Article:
> through HTTP ports as readily as through SMTP ones. Just an addled
thought.
> Good luck on getting some standardization on mailing lists, though.
>
> -- Kurt Cagle
> ----- Original Message -----
> From: "Michael Brennan" <Michael_Brennan@Allegis.com>
> To: <xml-dist-app@w3.org>
> Sent: Thursday, September 28, 2000 11:16 PM
> Subject: RE: Removal
>
>
> > I don't mean to start a thread about this, but I felt like making a few
> > points.
> >
> > If you check the mail headers, you'll notice that there are headers that
> > tell how to unsubscribe and how to query for help about the list. Of
> course,
> > most user-friendly mail programs do not by default display these
headers.
> I
> > believe the intent is that email programs could use the headers
> > intelligently to provide menus or buttons right within the program for a
> > user to unsubscribe or query for help. It would be really nice to see
> > Microsoft and other vendors support this functionality in their programs
> to
> > make this easy. (I'm not trying to single out Microsoft, here, but since
> > they have about 80-90% of the email market, anything they do has a much
> > bigger impact than anyone else.) If vendors would jump on board with
this,
> I
> > think things would work much better. Almost every email list I subscribe
> to
> > are providing such headers and are doing so in a consistent manner.
> >
> > Some of the lists, instead, add standard footers to every message sent
to
> > list subscribers that includes info on how to unsubscribe. You'd think
> that
> > would reduce the "unsubscribe" requests to the list, but it doesn't.
I've
> > seen messages on such lists that have a one-line "unsubscribe" request
> > immediately followed by a standard footer that explains how to properly
> > unsubscribe (and in some such instances, the user actually followed up
the
> > initial request with additional ones). Some people are just plain
> clueless.
> >
> > Ideally, list server programs should be configured with filters that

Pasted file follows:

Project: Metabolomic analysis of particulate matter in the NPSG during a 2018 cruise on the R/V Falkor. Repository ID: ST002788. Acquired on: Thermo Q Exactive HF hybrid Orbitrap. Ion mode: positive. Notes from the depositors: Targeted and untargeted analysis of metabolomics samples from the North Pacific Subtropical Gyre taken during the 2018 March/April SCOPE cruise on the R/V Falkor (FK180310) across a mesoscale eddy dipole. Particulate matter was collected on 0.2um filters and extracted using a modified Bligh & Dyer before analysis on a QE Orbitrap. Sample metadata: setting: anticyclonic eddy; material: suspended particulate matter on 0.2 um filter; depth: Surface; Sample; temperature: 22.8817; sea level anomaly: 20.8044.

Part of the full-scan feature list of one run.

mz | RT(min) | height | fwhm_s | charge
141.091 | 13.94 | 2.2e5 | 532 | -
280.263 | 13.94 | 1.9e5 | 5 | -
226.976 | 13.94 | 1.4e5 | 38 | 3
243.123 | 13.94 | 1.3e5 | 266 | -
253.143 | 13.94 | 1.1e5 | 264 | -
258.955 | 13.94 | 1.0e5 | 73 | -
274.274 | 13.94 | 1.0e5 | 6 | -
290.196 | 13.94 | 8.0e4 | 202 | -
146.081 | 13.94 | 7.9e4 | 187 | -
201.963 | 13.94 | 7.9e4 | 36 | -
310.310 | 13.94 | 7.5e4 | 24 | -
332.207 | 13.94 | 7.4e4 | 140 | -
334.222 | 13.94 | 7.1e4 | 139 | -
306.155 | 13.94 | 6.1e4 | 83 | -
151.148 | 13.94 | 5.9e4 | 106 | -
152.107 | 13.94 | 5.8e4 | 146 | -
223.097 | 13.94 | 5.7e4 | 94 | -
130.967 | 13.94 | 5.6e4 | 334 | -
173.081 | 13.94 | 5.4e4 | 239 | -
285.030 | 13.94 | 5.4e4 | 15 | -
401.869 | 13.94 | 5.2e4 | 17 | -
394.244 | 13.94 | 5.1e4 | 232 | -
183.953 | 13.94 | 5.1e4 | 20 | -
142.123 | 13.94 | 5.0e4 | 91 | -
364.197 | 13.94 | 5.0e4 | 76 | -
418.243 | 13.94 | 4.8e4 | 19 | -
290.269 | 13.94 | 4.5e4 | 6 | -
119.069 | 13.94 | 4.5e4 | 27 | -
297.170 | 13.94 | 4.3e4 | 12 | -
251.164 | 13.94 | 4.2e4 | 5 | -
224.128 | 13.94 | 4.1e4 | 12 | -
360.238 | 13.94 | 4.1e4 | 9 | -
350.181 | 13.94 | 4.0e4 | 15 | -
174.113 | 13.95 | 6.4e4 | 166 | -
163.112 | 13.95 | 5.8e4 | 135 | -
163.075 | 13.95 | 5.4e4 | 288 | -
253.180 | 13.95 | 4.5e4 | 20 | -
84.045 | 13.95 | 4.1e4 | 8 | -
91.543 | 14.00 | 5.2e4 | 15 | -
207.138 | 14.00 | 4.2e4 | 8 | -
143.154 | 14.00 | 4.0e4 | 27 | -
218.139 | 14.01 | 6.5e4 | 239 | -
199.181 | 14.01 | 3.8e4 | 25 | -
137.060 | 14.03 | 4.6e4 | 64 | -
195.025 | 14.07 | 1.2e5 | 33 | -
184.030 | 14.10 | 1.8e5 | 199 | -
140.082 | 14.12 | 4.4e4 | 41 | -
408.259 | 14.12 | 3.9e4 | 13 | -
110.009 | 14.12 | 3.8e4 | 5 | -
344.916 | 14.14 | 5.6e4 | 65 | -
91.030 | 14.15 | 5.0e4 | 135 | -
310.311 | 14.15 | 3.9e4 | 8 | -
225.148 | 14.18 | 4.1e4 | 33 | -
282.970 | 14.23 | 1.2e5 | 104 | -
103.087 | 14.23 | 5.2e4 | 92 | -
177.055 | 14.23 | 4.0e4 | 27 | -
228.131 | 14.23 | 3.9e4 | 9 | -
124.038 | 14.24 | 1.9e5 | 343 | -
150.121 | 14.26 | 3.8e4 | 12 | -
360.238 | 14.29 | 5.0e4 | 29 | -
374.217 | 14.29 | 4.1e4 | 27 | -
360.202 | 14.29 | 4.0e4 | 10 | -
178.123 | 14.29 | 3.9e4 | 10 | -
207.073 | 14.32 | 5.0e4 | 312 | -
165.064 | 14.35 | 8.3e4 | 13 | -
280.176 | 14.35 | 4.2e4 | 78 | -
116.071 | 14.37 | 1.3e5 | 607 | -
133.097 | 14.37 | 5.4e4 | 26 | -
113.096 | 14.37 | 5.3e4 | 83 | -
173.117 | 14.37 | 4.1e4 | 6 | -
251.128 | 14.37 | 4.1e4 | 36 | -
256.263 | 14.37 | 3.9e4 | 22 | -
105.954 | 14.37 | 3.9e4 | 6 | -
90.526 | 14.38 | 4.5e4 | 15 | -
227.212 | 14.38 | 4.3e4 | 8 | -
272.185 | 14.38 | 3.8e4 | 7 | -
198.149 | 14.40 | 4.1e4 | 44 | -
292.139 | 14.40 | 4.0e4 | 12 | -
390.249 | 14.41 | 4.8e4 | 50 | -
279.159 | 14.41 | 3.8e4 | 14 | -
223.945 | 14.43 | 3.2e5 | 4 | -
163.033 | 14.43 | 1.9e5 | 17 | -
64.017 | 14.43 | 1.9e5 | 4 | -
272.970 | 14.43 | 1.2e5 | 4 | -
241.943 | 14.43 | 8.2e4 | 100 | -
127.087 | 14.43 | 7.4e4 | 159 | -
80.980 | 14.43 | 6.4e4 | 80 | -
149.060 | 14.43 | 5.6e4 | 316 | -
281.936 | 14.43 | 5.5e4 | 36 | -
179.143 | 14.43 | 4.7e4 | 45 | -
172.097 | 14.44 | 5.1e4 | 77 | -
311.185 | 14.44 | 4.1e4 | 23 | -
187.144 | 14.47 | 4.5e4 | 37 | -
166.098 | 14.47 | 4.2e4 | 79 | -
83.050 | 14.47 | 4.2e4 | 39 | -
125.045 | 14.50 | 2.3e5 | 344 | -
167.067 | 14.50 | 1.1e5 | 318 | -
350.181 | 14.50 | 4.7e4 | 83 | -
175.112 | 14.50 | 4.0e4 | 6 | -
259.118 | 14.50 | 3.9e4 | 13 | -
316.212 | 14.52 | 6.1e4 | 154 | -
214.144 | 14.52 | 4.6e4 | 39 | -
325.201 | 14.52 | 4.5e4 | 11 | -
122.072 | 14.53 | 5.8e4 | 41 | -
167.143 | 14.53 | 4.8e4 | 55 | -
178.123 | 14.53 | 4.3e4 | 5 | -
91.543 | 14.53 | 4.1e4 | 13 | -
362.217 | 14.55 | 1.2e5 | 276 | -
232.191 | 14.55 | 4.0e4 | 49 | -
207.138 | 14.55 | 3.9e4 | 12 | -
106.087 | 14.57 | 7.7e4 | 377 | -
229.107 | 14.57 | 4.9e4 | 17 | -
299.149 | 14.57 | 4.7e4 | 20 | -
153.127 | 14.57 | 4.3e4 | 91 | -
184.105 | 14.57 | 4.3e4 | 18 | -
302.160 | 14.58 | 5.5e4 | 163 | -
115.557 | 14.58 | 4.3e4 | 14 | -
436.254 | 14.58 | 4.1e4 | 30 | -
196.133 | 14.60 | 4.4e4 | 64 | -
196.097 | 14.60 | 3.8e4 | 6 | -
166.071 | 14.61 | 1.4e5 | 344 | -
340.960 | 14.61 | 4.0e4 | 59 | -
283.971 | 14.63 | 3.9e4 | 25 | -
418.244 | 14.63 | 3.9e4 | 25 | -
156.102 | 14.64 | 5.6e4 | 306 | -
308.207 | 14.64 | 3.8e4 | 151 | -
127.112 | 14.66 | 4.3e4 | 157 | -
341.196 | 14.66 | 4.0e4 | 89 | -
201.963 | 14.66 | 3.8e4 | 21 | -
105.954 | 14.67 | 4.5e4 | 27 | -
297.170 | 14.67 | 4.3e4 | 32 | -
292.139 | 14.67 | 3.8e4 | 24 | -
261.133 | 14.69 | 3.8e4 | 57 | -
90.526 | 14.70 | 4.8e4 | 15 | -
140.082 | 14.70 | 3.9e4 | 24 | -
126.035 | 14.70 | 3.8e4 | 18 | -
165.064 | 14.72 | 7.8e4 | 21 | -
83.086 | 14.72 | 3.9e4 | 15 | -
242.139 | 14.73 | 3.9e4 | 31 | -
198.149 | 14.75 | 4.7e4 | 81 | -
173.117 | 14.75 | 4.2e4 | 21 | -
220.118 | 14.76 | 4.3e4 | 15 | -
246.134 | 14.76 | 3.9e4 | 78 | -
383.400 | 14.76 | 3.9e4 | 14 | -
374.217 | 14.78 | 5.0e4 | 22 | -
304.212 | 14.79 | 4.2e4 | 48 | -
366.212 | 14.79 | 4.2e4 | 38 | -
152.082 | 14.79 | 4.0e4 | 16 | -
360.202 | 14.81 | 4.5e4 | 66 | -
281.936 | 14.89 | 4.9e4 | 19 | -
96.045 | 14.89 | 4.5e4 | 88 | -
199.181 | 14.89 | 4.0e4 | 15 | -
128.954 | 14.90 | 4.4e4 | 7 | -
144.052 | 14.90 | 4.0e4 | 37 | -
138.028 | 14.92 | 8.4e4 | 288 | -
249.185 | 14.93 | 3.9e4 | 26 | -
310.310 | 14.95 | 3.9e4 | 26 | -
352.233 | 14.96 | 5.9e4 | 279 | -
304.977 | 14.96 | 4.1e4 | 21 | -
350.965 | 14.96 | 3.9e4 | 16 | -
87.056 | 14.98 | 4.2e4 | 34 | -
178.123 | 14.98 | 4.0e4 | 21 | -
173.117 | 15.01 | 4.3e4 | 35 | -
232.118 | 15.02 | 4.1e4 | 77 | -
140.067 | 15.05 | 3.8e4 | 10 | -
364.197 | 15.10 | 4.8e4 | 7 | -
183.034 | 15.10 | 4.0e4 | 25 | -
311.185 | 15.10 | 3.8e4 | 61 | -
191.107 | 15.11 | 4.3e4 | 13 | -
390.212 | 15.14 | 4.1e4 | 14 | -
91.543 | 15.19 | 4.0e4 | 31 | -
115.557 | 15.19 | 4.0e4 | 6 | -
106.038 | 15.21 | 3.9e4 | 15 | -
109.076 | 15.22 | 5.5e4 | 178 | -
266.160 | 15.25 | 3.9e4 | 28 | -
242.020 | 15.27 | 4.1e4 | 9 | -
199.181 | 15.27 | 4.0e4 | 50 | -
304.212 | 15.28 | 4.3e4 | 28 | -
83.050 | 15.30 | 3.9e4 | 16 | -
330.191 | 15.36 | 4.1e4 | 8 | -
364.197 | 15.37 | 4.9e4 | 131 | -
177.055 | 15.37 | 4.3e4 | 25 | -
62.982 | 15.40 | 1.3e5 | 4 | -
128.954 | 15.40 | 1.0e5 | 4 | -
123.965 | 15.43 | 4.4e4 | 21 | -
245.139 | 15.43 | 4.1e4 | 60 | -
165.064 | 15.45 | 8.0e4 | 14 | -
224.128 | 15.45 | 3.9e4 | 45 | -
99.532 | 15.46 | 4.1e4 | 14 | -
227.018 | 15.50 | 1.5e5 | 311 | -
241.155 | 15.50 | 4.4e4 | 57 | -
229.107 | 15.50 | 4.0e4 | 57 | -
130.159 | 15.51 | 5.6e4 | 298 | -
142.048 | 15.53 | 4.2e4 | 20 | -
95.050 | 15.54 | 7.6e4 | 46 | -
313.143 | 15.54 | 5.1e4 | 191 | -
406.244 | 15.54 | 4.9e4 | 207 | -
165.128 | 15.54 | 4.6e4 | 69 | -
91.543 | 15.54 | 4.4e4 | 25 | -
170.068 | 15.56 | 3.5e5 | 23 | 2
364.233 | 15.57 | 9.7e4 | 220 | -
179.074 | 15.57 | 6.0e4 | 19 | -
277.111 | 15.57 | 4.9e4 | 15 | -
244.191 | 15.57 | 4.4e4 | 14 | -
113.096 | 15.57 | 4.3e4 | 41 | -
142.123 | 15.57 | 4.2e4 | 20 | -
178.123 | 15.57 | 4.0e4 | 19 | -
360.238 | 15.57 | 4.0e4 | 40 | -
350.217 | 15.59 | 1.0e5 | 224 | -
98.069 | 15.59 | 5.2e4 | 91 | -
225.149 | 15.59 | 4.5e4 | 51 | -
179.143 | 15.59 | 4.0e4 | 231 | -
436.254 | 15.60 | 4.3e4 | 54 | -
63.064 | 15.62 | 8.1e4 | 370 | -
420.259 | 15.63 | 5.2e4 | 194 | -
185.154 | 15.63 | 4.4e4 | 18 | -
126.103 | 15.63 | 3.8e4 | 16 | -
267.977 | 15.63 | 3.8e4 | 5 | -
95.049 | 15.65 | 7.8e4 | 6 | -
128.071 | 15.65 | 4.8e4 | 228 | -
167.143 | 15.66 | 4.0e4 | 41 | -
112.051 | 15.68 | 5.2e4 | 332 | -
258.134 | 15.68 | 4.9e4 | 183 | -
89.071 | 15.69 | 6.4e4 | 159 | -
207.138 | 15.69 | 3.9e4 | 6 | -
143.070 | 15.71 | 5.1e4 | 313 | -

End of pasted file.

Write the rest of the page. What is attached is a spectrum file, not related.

> detect
> > one-line subscribe and unsubscribe instructions, that block the message
> from
> > the list and send a friendly message to the sender directing them to a
FAQ
> > on netiquette and how to properly subscribe/unsubscribe from the list.
Of
> > course, this filter would have to not only catch "unsubscribe" requests,
> but
> > also "usubscribe" requests, and "unsucbribe" requests, and... well, you
> get
> > the idea.
> >
> > I think the real solution is getting the email vendors to have their
> > programs deal intelligently with the appropriate mail headers. And while
> > they are at it, it would be nice if they would make their programs
> > intelligent enough to not send "Out-of-Office" replies back to email
> lists.
> > I know I'm going to get about 5-10 such replies in response to this
post.
> >
> > Sorry about the off-topic post. I'll say no more about it.
> >
> > > -----Original Message-----
> > > From: Malcolm Dean [mailto:malcolmdean@earthlink.net]
> > > Sent: Thursday, September 28, 2000 12:05 PM
> > > To: Igor Bazdyrev; 'Stasko, Sandra A'
> > > Cc: xml-dist-app@w3.org
> > > Subject: Re: Removal
> > >
> > >
> > > Obviously, joining and leaving mail lists is far more clumsy
> > > than it should
> > > be. Everyone sees this kind of message frequently, on all
> > > kinds of lists.
> > >
> > > I have the impression that knowing how to join and leave is
> > > viewed by our
> > > nerd/administrators as a badge of courage. How else to
> > > explain how these
> > > arcane and backward interfaces appear to be immortal?
> > >
> > > Why doesn't some bright spark (perhaps someone you know) get
> > > to work on
> > > propagating a truly easy method of leaving a list?
> > >
> > > Do the planet a favor. Just think of the time we'd all save ... ;-)
> > >
> > > Malcolm Dean
> > > News Editor, Maximum Linux  (Get a free issue at www.maximumlinux.com)
> > > 1015 Gayley Avenue #1229
> > > Los Angeles CA 90024-3424
> > > 213-401-2197 fax
> > > malcolmdean@earthlink.net
> > >
> > >
> > > ----- Original Message -----
> > > From: "Igor Bazdyrev" <bigor@infolio.com>
> > > To: "'Stasko, Sandra A'" <sandra.a.stasko@lmco.com>
> > > Cc: <xml-dist-app@w3.org>
> > > Sent: Wednesday, September 27, 2000 8:05 PM
> > > Subject: RE: Removal
> > >
> > >
> > > > Hi,
> > > > The way to unsubscribe explained at http://www.w3.org/Mail/
> > > >
> > > > Regards,
> > > > Igor Bazdyrev
> > > > CTO, infolio, inc.
> > > > bigor@infolio.com
> > > >
> > > > PS: my apology for submitting response to the entire
> > > mailing list but I've
> > > > got few messages with the same "Removal" subject.
> > > >
> > > > -----Original Message-----
> > > > From: Stasko, Sandra A [mailto:sandra.a.stasko@lmco.com]
> > > > Sent: Wednesday, September 27, 2000 2:04 PM
> > > > To: xml-dist-app@w3.org
> > > > Subject: Removal
> > > >
> > > >
> > > >
> > > > Please remove me from this list.
> > > >
> > > > Thank you.
> > > >
> > > >
> > > >
> > > >
> > > >
> > >
> >
>
>
>
Received on Monday, 2 October 2000 10:02:51 GMT

This archive was generated by hypermail 2.2.0+W3C-0.50 : Monday, 7 December 2009 10:58:57 GMT